Suu Kyi’s party ready to win Myanmar vote with weak opposition

YANGUN, Myanmar (AP) – Voting was underway in the Myanmar elections on Sunday, with the party of Nobel Peace Prize winner Aung San Suu Kyi backing five years ago to gain power from the powerful military.

More than 90 parties are competing for seats in the lower and upper houses of parliament, while elections are also held at the state and regional levels.

With opposition to the chaos, Su Chi, who is the country’s leader with the title of State Counselor, remains Myanmar’s most popular politician. But his government has slashed expectations, economic development is reducing widespread poverty and failure to ease tensions between the country’s nomadic ethnic groups.

There are over 37 million people eligible to vote, including 5 million first-timers. Fear of coronovirus and safety measures may cause injury to the voter. Traditional propaganda was severely limited in some areas by social disturbances and quarantine.

Suu Kyi cast her ballot at the end of last month in the capital Napitav, at the age of 75, as citizens over the age of 60 were encouraged to vote in advance, as well as those who were sent by coronoviruses to their Were forced to stay away from home constituencies.

Voters lined up outside polling stations in Yangon, the country’s largest city.

“We need someone to lead our country like we have a leader in our house,” said Sushil Chand, who is in the paper selling business. “Thus, voting today is important for us to get a good leader.”

The National League for Democracy’s Suu Kyi Party won the last election in a landslide in 2015, ending more than five decades of military-directed rule in the country.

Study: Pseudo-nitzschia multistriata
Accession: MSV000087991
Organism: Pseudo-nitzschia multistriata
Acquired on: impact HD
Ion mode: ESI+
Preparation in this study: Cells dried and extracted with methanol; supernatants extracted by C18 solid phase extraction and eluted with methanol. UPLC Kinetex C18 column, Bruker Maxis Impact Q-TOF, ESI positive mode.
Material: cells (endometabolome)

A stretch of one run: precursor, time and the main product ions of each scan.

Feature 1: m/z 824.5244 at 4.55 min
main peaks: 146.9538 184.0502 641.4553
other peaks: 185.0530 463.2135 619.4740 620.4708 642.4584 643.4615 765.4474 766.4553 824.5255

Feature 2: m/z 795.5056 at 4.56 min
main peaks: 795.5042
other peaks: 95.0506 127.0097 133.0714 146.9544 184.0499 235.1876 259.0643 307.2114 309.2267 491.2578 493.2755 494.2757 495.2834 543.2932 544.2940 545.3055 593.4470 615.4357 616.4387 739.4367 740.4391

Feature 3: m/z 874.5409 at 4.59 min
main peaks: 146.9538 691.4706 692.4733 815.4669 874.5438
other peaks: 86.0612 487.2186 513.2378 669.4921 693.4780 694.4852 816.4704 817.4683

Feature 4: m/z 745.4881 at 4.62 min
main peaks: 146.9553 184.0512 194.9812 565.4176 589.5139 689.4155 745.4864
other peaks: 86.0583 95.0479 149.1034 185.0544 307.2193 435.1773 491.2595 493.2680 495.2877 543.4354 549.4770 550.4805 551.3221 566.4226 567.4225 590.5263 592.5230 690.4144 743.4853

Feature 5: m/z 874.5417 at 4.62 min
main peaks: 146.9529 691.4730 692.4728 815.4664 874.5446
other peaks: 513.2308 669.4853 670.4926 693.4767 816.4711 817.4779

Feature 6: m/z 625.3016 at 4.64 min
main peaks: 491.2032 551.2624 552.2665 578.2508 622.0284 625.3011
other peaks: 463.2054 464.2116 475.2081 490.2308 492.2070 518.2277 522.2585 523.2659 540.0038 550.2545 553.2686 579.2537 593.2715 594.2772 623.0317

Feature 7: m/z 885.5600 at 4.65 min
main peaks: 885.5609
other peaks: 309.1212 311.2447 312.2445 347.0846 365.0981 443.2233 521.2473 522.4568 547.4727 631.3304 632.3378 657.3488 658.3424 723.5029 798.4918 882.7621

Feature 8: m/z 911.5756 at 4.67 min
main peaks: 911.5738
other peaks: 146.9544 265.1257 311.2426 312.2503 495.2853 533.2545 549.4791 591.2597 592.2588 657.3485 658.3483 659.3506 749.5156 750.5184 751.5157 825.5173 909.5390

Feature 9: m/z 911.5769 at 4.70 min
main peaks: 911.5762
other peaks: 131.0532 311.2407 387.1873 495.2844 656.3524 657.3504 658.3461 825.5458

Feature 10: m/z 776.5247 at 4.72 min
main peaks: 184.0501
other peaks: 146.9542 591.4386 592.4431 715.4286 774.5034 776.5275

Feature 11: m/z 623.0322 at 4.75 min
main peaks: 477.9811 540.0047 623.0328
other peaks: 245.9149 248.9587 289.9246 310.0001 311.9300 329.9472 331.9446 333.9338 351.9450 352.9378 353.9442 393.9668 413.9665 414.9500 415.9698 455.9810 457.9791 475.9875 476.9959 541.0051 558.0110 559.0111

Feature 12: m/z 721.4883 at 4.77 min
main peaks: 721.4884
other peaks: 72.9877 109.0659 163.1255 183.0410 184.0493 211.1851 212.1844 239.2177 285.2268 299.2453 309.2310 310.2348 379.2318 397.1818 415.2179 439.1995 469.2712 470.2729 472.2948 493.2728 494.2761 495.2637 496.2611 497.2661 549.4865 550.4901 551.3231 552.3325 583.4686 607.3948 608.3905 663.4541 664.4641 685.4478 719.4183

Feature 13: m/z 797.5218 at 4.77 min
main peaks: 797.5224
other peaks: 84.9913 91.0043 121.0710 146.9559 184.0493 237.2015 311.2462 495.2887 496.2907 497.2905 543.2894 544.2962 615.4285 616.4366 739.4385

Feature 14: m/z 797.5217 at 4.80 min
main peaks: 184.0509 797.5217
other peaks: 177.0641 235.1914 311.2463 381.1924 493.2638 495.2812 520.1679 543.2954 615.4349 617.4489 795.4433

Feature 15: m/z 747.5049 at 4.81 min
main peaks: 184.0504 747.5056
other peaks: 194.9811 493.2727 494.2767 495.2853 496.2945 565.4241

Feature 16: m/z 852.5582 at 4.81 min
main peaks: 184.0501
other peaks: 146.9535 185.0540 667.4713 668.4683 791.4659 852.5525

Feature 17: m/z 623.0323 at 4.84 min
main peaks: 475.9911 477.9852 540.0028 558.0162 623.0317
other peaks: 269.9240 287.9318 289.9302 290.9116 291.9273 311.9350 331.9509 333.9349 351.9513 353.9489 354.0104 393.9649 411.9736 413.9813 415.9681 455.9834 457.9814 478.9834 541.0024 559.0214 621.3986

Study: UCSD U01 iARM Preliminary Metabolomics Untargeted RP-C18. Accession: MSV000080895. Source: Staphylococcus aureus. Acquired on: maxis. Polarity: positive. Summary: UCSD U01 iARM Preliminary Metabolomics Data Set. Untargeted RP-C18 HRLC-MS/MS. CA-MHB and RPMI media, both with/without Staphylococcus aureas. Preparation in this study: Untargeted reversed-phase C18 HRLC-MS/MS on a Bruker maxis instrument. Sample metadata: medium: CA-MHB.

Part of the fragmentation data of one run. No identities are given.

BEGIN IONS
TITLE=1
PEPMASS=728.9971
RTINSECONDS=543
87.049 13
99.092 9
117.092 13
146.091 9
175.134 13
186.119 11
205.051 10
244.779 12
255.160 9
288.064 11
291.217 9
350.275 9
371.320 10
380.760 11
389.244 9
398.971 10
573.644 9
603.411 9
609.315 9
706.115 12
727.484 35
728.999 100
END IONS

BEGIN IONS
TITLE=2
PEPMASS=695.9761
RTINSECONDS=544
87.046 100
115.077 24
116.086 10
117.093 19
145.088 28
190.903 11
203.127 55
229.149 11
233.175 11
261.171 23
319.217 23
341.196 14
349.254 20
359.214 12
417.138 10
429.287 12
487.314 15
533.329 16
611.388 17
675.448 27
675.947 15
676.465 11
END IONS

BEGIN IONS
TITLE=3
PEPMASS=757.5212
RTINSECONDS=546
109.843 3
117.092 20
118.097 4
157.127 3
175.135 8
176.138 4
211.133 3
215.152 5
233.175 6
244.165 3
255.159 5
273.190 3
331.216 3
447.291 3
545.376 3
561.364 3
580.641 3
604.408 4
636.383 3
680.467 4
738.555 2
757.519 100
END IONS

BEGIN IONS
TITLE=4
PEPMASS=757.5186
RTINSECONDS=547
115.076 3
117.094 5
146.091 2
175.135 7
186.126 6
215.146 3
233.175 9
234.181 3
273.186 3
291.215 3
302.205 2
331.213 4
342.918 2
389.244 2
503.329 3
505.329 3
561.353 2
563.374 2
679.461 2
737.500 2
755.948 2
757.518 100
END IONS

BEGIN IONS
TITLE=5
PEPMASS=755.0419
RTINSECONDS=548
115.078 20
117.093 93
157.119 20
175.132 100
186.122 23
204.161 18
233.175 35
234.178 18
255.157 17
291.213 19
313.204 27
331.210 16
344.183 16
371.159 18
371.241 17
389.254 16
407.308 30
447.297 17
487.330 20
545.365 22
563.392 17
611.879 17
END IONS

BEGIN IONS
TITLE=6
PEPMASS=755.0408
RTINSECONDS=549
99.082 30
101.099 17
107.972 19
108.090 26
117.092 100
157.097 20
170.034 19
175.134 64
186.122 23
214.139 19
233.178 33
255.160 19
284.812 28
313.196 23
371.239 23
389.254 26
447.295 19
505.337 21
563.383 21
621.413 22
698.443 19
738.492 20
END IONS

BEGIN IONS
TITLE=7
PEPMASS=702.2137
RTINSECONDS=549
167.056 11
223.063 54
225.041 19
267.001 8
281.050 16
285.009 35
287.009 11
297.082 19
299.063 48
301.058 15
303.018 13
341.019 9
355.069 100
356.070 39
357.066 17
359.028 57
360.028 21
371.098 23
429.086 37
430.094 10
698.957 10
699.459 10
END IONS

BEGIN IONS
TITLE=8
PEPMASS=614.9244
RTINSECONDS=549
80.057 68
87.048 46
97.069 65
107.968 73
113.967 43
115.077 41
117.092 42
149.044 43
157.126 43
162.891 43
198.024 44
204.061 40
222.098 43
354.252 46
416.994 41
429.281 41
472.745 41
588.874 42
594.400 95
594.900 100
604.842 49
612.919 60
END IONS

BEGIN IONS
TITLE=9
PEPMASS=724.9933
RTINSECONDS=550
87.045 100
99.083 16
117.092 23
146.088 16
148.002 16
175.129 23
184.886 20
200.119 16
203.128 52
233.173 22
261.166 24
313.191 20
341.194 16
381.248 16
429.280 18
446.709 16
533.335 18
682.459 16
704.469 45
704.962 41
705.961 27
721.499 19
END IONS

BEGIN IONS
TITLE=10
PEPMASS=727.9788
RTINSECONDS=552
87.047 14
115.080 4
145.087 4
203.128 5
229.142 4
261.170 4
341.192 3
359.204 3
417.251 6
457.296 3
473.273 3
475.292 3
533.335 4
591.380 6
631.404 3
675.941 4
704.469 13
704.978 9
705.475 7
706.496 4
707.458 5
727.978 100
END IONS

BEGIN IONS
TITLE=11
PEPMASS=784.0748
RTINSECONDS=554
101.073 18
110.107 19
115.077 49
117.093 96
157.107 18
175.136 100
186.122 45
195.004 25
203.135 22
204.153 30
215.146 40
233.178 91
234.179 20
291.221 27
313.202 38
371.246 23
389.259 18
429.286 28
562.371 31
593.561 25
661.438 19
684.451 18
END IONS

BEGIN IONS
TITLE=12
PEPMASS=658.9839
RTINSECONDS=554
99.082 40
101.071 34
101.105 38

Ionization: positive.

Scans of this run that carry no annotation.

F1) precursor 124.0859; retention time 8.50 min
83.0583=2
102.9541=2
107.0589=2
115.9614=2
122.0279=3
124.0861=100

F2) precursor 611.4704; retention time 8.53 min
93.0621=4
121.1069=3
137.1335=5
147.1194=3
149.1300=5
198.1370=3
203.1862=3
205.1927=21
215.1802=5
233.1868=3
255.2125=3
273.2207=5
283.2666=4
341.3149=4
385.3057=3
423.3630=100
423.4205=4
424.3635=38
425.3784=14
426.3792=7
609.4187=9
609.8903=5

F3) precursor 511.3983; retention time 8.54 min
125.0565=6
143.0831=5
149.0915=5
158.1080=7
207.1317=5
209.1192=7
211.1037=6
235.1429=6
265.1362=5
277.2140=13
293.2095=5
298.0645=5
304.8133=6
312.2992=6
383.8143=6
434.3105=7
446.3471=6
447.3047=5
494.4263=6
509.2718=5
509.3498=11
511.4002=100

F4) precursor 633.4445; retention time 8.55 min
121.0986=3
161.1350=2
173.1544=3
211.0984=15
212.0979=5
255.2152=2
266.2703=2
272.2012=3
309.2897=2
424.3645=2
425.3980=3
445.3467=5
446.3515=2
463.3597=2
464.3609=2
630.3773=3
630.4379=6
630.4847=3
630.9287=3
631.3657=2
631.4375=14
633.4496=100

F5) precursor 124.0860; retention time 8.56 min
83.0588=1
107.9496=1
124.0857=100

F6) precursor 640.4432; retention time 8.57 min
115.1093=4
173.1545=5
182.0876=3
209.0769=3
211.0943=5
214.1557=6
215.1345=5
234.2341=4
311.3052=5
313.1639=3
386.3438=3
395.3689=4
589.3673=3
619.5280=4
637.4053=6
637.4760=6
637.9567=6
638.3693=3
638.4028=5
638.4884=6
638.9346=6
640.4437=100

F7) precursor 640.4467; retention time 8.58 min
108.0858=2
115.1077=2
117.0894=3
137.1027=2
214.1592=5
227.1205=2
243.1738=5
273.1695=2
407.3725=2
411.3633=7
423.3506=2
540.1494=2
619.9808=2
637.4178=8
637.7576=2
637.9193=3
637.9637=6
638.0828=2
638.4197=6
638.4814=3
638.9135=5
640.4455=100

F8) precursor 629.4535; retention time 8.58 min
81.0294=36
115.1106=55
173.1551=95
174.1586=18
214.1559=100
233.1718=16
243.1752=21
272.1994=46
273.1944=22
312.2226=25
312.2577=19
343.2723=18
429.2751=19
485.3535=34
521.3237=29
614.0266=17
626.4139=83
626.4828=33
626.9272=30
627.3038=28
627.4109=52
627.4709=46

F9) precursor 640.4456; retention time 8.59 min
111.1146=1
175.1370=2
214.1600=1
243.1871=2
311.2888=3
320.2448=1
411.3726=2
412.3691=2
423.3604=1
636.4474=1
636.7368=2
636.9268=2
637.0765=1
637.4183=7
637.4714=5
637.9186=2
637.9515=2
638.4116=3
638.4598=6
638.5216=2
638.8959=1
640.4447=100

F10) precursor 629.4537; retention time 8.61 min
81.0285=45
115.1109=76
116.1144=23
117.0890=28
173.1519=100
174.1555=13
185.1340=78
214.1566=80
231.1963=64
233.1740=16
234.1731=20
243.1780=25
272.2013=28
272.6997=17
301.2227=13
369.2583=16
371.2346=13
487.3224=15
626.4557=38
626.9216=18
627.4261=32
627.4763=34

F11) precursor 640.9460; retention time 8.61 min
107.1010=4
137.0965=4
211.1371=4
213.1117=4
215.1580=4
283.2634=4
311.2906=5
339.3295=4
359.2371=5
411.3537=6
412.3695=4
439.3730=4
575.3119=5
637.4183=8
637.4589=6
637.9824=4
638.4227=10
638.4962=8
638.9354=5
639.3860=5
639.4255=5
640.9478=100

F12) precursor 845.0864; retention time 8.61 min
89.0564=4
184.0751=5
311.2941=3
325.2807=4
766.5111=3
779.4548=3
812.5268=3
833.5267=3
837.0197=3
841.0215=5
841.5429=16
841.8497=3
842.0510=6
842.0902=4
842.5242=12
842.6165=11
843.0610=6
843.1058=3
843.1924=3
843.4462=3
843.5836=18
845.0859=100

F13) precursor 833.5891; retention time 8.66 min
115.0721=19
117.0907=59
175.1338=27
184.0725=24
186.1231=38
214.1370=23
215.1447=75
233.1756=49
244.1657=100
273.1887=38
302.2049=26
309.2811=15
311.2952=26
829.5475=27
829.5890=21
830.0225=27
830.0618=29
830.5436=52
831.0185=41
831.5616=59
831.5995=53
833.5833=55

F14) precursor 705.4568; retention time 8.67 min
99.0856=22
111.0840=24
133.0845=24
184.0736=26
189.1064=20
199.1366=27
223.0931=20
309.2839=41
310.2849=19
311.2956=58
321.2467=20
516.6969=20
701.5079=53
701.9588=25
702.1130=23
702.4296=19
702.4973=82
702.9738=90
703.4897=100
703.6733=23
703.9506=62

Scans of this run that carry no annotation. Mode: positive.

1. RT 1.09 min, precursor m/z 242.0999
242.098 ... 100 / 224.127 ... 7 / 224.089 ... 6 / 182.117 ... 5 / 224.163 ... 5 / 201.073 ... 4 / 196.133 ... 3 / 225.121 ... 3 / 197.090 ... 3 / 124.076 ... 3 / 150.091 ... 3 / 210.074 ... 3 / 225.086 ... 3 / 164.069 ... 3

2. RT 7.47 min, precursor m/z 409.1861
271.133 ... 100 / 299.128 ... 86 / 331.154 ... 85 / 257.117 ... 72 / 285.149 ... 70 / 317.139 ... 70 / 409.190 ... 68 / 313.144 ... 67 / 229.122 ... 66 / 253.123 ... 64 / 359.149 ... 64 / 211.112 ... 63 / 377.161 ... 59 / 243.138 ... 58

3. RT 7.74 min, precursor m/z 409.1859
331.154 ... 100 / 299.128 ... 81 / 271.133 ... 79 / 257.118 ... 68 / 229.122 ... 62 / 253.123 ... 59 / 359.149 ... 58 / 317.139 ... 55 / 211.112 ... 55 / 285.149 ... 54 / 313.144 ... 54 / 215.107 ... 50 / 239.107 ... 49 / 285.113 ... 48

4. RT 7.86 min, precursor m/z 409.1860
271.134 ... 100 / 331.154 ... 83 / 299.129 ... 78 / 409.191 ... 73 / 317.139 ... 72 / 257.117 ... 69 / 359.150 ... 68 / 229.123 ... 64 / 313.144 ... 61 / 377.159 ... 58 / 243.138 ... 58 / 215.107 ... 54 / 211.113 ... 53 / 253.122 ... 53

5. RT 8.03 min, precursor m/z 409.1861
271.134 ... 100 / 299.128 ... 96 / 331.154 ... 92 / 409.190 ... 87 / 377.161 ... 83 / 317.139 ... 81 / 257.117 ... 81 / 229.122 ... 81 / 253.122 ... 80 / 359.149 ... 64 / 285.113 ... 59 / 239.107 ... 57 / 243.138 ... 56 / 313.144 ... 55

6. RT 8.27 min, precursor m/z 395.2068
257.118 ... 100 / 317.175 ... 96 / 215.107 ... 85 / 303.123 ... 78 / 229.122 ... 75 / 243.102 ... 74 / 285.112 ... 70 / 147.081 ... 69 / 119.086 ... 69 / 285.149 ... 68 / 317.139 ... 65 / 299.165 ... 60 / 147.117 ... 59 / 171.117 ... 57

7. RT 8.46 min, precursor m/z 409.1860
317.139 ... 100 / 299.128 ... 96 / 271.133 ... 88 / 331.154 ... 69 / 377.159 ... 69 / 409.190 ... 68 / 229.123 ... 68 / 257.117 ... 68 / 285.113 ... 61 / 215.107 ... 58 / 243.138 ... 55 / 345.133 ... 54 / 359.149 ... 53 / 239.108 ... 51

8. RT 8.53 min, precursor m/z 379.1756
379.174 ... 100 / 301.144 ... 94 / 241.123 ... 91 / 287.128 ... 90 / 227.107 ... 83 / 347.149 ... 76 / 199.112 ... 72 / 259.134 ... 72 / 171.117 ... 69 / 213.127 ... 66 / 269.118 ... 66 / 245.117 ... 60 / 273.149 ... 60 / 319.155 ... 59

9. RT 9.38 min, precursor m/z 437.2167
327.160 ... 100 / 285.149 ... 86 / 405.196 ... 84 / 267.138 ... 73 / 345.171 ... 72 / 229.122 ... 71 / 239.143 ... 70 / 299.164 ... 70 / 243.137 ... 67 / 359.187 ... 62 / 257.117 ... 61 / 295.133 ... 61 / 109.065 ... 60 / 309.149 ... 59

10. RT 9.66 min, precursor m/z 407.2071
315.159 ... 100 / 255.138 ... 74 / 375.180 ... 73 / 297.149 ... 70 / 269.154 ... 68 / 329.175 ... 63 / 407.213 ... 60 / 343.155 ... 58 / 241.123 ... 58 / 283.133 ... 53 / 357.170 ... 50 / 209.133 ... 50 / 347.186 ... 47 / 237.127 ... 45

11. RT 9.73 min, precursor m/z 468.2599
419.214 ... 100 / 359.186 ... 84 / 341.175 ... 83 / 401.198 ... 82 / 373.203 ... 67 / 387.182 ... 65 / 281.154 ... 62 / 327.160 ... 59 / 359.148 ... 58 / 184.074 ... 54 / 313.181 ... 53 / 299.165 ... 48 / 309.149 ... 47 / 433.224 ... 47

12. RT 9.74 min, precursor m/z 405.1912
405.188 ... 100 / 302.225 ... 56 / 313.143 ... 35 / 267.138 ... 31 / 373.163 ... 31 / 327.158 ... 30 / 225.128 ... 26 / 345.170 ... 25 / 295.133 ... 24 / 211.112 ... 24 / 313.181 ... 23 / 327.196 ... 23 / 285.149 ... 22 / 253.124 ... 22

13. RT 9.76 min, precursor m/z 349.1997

His party’s main challenge, as it was five years ago, is the military-backed Union Solidarity and Development Party, which has led the opposition in Parliament.

Suu Kyi’s administration’s ability to run the country was granted by a parliament with 25% seats in the 2008 Army-drafted constitution, allowing it to block constitutional reforms.

The Election Commission said that it would start declaring the results on Monday morning. But it can take up to a week to gather all the votes, some of which will come from remote forest areas.

The vote is seen as a referendum led by Suu Kyi, with little sign of major interest in policy debate.

“No major party is really an option, a credible option, ahead,” said Yangon-based political analyst Richard Horsey, saying that Suu Kyi’s side has a winning hand in Myanmar’s heartland, where His ethnic Burmans remain the majority.

Even more important to the prospects of the ruling party, he said, “There is personal support, even love, that many people themselves hold for Aung San Suu Kyi, regardless of how the government administers, how the economy performs Is, etc.

Love has not spread to the border regions, states occupied by innumerable ethnic minorities who have been demanding greater political autonomy for decades.

Suu Kyi’s ambitious plans harmonize with minorities. Their complaints have often turned into armed rebellion, posing a major threat to national security.

In 2015 ethnic political parties collaborated with Suu Kyi’s party on the basis of constituency to ensure victory against the candidates of the Central Solidarity and Development Party.

But this year, ethnic parties, frustrated by his failure to reach a deal to expand their political rights, will only support their own candidates.

The Election Commission created a big controversy when it canceled voting in some areas where parties important to the government were sure to win seats. The commission blamed the armed insurgency, but critics said the agency was bidding for the NLD. It is estimated that more than 1 million people have been deported.

The plight of Myanmar’s Muslim Rohingya ethnic minority – a matter of concern for the country’s foreign friends – has no real role in the campaign. A brutal 2017 counterinsurgency campaign by Myanmar’s military prompted 740,000 Rohingya to flee to the Bangladesh border, prompting the World Court to investigate a possible massacre.

Long-standing prejudices against the Rohingya, which many believe to be illegal immigrants from South Asia despite their families settling in Myanmar for generations, have deprived most of Myanmar citizenship and basic rights, including voting is.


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